Price: $18,040 to $22,770
Having spent over three months with a third-generation Toyota Prius, it was time to hand it back, however before doing so I thought, what better way to get a conclusion than to attend the Prius Club of QLD meeting (yes, Prius owners have a club).
The Toyota Prius is as much a car as it is a symbol of the ages, its environmental credentials may always be under extreme scrutiny but the fact of the matter is, it’s by and large a brilliant car. It’s so much more than just a hybrid car to save the planet, its a showcase of the latest in technological innovations Toyota has to offer.
Given the number of electric cars joining the market, the Prius may indeed be an interim car, but so is every other car currently on the market. The technology is changing so rapidly that manufacturers have to pick and stick to one system to make it viable. Toyota arguably kick started the environmentally friendly vehicle crusade and it has picked the electric+petrol combination for its entire lineup.
One way to look at the Toyota Prius is to view it as the S-Class of Toyota. It comes feature packed with pretty much every single bit of technology the Big T has to offer at a reasonable price. If you haven’t done so already, read all the reviews on the Toyota Prius long term test.
After three months and almost 5,000km of driving, any previous dislike that I had for the Prius is long gone. To put it simply it’s a package that comes together nicely. It does exactly as its told, it never misbehaves, it gets the job done and it does so whilst using a very reasonable amount of fuel. Plus, if there are Prius clubs popping around it certainly means there is some emotion attached to the car as well.
The Prius Club of QLD meets monthly in a local library, and no they don’t sit around discussing who had the better fuel economy or who saved more trees this month (I have been asked that far too many times). In fact you may be surprised that the majority of owners didn’t list the car’s fuel efficiency benefits as the main reason for their purchase.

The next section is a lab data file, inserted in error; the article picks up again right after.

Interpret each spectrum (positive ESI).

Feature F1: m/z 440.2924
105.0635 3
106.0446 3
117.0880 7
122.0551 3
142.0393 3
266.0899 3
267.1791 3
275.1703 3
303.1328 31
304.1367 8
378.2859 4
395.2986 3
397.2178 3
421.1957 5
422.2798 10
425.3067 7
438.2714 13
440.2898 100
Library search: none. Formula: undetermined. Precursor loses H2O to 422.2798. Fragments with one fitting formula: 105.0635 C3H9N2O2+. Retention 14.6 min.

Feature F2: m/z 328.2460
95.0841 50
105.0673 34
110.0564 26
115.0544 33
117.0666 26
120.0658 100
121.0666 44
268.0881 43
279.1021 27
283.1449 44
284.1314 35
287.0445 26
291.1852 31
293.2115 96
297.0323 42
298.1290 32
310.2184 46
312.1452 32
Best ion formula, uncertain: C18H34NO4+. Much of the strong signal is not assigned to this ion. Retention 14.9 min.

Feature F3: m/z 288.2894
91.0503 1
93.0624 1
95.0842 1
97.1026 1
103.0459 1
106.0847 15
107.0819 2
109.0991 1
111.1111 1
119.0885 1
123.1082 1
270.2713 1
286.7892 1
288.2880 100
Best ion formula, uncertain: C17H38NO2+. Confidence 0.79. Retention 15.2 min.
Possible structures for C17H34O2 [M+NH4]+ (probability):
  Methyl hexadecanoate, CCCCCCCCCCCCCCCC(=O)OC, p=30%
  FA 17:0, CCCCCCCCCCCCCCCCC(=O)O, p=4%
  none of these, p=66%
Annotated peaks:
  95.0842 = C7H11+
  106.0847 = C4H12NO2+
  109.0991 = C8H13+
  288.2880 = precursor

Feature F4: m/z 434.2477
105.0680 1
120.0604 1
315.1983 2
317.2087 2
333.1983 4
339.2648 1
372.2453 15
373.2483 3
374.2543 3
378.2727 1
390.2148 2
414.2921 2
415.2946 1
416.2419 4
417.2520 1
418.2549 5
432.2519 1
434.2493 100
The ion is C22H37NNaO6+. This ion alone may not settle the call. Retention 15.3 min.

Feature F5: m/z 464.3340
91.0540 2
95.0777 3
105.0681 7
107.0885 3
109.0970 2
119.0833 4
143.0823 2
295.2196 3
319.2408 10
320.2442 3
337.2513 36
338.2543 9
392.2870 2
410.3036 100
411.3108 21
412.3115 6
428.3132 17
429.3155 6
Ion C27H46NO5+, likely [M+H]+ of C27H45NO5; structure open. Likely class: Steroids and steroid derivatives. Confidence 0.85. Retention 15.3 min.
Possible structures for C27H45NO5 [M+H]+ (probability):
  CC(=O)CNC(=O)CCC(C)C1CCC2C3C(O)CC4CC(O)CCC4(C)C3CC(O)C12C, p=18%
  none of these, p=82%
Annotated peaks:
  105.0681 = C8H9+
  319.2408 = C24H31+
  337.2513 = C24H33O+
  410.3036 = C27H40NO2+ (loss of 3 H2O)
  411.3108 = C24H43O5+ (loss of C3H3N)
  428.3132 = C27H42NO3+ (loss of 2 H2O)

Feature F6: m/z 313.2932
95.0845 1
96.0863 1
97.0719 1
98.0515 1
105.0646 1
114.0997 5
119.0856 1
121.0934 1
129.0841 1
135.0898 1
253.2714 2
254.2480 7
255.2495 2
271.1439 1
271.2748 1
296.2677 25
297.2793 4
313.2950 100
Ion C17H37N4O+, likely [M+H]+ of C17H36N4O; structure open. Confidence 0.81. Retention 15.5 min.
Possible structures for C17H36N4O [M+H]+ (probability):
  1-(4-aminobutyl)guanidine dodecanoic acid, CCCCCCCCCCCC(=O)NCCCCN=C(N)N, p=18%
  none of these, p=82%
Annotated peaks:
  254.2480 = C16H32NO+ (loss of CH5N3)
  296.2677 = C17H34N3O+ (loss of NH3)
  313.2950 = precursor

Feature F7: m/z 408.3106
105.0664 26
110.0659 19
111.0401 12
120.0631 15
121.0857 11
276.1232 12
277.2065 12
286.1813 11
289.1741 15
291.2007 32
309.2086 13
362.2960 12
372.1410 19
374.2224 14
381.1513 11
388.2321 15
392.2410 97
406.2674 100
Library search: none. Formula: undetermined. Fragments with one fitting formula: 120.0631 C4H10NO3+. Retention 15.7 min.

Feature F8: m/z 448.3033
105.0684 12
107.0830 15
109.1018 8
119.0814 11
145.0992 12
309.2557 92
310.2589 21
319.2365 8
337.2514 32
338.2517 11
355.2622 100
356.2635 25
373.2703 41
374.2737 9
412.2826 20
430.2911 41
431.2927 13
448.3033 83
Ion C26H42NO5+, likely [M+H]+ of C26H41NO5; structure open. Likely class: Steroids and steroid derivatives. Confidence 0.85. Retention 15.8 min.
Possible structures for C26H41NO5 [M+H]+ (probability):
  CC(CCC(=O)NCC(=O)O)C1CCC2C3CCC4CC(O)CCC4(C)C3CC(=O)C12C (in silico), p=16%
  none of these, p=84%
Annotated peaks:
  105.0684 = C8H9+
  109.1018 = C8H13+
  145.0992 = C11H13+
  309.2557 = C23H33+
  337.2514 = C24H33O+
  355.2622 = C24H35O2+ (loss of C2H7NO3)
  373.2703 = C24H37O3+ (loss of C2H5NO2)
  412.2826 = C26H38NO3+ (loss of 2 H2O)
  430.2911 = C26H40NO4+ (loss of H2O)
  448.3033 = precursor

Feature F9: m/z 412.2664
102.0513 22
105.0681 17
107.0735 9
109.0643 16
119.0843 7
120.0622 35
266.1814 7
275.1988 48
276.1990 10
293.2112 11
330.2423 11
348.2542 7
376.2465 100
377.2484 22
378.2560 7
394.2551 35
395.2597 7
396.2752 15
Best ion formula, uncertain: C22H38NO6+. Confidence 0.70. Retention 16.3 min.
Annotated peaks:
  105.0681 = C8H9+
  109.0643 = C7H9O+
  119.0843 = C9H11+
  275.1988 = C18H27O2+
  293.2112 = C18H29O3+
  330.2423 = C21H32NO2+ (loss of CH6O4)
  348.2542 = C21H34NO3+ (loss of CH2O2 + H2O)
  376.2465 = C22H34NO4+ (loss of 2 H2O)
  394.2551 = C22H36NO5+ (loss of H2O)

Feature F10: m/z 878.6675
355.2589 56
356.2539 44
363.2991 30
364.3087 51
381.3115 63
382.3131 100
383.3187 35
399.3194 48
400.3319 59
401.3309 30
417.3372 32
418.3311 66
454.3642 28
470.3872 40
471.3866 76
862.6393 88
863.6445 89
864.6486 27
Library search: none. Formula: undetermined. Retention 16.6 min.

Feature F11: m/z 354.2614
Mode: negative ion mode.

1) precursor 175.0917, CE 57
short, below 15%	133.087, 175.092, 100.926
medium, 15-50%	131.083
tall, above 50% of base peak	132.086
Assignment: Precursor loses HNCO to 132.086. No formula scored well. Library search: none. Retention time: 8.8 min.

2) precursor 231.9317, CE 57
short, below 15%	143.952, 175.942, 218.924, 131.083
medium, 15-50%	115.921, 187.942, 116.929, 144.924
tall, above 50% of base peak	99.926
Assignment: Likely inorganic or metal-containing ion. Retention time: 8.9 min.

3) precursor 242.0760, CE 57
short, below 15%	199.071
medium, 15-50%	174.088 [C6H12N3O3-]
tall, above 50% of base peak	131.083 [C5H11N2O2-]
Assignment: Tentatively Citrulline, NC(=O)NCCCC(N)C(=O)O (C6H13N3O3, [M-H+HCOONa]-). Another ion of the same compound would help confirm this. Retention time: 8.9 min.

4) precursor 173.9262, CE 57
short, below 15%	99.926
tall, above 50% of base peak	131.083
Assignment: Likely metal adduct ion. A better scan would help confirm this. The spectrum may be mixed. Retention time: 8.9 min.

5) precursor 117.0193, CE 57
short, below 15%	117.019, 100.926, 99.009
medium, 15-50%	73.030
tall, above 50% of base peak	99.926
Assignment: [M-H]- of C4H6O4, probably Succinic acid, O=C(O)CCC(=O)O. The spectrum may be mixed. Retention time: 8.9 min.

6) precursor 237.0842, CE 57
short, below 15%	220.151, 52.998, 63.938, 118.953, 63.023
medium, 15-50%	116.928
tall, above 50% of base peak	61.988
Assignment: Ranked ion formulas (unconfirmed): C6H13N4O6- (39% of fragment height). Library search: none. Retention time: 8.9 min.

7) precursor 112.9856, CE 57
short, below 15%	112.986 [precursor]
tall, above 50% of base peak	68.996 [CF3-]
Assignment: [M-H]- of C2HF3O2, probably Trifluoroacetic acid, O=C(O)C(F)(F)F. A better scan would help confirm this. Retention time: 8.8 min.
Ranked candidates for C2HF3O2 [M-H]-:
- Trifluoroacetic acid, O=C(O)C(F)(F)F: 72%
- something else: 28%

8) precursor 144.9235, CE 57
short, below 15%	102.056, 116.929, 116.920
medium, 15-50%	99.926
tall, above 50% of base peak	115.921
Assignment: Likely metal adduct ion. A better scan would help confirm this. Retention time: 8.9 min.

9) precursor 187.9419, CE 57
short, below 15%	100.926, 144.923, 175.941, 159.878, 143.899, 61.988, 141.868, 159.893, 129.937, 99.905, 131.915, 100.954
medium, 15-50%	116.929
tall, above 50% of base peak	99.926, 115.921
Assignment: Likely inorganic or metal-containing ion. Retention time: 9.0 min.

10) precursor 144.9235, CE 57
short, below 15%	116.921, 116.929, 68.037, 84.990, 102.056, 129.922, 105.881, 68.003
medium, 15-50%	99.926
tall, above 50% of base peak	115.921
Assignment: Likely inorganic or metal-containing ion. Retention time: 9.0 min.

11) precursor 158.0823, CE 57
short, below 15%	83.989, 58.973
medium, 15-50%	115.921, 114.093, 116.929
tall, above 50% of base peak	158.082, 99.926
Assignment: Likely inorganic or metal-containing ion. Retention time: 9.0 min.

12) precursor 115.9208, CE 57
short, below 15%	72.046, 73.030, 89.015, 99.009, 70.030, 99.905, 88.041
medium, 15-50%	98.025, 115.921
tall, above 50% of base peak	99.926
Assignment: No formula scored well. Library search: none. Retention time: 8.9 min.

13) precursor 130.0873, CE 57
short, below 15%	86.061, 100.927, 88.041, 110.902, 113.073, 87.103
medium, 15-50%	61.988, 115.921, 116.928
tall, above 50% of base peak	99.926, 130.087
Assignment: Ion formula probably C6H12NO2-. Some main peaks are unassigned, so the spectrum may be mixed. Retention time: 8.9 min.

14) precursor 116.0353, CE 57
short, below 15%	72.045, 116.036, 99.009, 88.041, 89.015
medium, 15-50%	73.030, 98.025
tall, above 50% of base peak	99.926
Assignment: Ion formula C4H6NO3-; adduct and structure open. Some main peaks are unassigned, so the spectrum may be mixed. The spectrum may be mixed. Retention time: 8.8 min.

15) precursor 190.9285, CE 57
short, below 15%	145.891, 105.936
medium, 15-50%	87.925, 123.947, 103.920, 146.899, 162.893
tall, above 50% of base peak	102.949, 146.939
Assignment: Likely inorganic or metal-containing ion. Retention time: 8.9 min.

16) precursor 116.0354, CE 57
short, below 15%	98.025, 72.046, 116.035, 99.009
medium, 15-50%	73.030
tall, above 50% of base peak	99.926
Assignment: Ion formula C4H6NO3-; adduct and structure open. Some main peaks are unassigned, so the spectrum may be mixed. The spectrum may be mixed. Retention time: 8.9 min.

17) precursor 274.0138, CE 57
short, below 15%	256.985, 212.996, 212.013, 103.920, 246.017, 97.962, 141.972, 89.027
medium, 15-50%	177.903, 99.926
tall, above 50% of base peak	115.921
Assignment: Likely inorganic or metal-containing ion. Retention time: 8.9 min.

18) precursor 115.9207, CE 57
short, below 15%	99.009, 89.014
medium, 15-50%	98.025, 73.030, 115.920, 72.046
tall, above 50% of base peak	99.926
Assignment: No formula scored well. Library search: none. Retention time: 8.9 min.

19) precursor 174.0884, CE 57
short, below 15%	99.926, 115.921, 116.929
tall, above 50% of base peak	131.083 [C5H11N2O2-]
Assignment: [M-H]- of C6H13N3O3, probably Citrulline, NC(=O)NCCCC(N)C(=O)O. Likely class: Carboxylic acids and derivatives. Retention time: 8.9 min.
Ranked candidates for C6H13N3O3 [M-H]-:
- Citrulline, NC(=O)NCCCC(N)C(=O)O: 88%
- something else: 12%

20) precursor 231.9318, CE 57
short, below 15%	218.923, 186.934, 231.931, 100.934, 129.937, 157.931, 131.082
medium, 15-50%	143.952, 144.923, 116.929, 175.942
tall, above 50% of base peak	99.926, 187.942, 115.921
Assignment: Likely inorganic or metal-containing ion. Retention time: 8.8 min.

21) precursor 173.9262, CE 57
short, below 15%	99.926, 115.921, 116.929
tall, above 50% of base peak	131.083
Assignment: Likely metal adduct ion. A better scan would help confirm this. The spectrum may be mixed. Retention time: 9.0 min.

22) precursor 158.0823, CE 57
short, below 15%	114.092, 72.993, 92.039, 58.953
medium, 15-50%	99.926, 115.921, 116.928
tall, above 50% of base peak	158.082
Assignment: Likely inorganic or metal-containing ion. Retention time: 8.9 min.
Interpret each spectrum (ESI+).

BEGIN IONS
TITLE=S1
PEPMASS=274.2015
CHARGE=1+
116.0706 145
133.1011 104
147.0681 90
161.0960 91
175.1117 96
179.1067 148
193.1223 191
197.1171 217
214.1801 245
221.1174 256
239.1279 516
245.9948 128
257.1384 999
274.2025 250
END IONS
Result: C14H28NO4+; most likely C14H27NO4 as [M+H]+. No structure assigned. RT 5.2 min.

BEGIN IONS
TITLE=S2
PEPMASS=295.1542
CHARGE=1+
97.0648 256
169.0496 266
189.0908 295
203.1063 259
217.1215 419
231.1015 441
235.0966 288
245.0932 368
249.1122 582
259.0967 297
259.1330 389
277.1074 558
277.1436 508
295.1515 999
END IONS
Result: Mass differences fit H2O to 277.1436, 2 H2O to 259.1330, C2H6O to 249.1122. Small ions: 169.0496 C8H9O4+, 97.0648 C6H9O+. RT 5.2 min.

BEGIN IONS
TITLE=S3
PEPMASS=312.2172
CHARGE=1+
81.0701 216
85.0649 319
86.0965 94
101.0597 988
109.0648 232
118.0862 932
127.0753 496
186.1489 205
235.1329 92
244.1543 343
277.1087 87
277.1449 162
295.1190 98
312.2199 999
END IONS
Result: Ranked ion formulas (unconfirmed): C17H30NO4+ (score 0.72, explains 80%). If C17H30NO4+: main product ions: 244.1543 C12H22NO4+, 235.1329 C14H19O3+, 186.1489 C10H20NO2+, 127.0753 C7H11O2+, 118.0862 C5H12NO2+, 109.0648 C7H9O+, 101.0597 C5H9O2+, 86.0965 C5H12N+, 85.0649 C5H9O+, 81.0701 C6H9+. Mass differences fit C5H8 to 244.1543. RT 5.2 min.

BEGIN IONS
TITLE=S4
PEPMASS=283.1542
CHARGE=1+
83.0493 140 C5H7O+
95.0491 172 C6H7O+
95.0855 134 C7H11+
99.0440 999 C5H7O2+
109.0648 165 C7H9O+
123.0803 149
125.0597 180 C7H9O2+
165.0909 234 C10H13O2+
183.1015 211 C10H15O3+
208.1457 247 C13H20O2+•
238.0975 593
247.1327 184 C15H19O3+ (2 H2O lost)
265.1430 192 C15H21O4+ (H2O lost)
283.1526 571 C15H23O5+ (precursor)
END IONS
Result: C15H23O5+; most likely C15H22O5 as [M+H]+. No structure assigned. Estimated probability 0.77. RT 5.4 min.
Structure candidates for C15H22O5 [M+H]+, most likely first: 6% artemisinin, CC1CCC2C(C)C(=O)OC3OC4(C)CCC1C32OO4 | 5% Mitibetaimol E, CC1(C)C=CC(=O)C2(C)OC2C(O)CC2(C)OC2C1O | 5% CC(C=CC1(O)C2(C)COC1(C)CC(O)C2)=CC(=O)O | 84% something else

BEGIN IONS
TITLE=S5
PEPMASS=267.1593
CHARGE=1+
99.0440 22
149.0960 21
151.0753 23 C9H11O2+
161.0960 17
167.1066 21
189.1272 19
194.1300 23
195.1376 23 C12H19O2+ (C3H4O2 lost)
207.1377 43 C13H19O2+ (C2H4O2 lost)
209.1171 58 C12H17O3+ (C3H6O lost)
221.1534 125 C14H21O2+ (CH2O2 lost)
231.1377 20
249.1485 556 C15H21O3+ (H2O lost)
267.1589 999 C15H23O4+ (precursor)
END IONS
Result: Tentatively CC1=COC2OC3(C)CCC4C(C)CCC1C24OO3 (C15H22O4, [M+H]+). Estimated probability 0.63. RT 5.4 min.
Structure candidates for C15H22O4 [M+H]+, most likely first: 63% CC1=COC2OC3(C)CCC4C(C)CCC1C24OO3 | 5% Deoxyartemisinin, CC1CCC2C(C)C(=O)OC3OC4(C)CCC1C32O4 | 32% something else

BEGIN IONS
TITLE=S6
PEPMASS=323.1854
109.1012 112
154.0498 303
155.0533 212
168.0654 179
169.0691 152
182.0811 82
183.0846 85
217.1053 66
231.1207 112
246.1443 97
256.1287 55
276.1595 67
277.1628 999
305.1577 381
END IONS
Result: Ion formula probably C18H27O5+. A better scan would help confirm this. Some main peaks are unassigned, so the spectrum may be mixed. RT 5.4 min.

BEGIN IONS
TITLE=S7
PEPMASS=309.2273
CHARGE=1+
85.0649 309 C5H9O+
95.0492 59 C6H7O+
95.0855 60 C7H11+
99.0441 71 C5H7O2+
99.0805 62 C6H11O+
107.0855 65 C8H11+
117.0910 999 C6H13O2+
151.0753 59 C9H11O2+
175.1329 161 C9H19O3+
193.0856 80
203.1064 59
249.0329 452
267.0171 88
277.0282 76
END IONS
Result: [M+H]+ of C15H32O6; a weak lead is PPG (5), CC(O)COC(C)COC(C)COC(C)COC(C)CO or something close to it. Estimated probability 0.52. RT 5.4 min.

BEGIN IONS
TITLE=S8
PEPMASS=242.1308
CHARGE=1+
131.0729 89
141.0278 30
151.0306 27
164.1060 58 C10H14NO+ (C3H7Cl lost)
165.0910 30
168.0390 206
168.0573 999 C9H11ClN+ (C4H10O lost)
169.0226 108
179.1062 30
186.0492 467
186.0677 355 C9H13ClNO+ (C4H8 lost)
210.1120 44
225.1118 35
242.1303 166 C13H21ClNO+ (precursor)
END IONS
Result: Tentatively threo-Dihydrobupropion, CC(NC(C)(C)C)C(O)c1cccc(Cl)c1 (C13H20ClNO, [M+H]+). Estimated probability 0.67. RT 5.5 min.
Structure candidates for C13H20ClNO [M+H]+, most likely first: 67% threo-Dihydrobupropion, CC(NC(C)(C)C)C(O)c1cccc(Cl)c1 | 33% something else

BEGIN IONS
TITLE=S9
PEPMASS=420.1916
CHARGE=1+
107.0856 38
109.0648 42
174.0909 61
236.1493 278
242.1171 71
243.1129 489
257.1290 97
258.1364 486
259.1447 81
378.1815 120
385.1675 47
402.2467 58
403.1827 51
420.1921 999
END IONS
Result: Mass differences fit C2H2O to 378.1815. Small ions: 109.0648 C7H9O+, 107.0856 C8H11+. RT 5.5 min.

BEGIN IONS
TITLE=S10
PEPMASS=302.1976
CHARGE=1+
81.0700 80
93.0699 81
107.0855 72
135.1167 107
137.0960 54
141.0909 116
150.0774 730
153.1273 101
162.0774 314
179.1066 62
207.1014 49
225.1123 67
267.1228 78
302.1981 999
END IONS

Rated highly on the list of why they bought a Prius included: Comfort, solid feel, technological innovations, reliability, green-image and of course Toyota loyalty and eventually fuel economy.
It’s hard to argue with them on any of those points, the Prius is all those things and more. I was however curious as to why it was picked over other eco-friendly vehicles. When quizzed about swapping to diesel powered cars, many still had preconceived ideas about ‘dirty, smelly, noisy diesels’. It goes to show how much work diesel cars still have to do to gain acceptance.
What about electric cars? Of course, who wouldn’t want a full-electric Toyota Prius. Toyota is set to release a Plug-in hybrid version of the car later this year and that will no doubt pave the way for an eventual full-electric Prius in the future. As I said before, the current Prius is an interim car, so is the upcoming plug-in Prius and so forth until the technology hits a point which it no longer evolves as rapidly. This is still decades away.
If you’re in the market for a Toyota Prius don’t worry about waiting and waiting for newer generations, but perhaps a little consideration should be paid to the car’s resale value. Given the type of car it is and how quickly technology evolves, the Prius does not necessarily hold its value all that well. This is similar to the Mercedes-Benz S-Class or BMW 7 Series, both of which suffer from the same issue. However if you want the latest in car technology, you have to pay the early-adopters fee.
High on the list of “what would like to see in the next-generation Prius” current owners wrote:
- plug-in capability (coming)
- rear air-vents
- More noise – Too quite at low speeds in car parks, no one can hear you coming (interesting problem)
- Beeping – When reversing the Prius beeps on the inside, the driver knows they are reversing! Why not beep on the outside?
- New wheels – The car’s wheels can really do with an upgrade (17-inch alloys now available)
- A proper spare-wheel and not just tools to band-aid a puncture.
- Smart entry not to unlock all doors at once (possibly able to be set through the car’s ECU)
- Improve handling (bigger wheels will help eleviate this issue)
- Native iPod/iPhone support
- Improve Sat-Nav with ability to read out street names (should be simple)
- Voice activation (should be simple)
- Front camera (simple)
Many have argued strongly against the Toyota Prius on the basis of “you won’t get your money back on the fuel savings“, the Ford Fiesta Econetic which has recently taken the title of the most fuel efficient vehicle in Australia consistently has a go at the Prius.
I admire Ford for their efforts and I do think the Fiesta Econetic is a marvelous car, nonetheless no potential Prius owner is considering the Fiesta. From what I’ve gathered, a Prius owner spends considerable amounts of time researching their vehicle and makes an informed decision based on desire for the latest in car technology and a soft-spot for the environment.
Three months ago I wouldn’t have been sitting here writing an article in defence of the Toyota Prius, but times have changed. The Prius is quite possibly the most misunderstood vehicle on the market today, forget the fuel efficiency and green credentials for a minute and focus on the fact that it can drive itself, park itself and get you from A->B in comfort. Isn’t that what matters the most?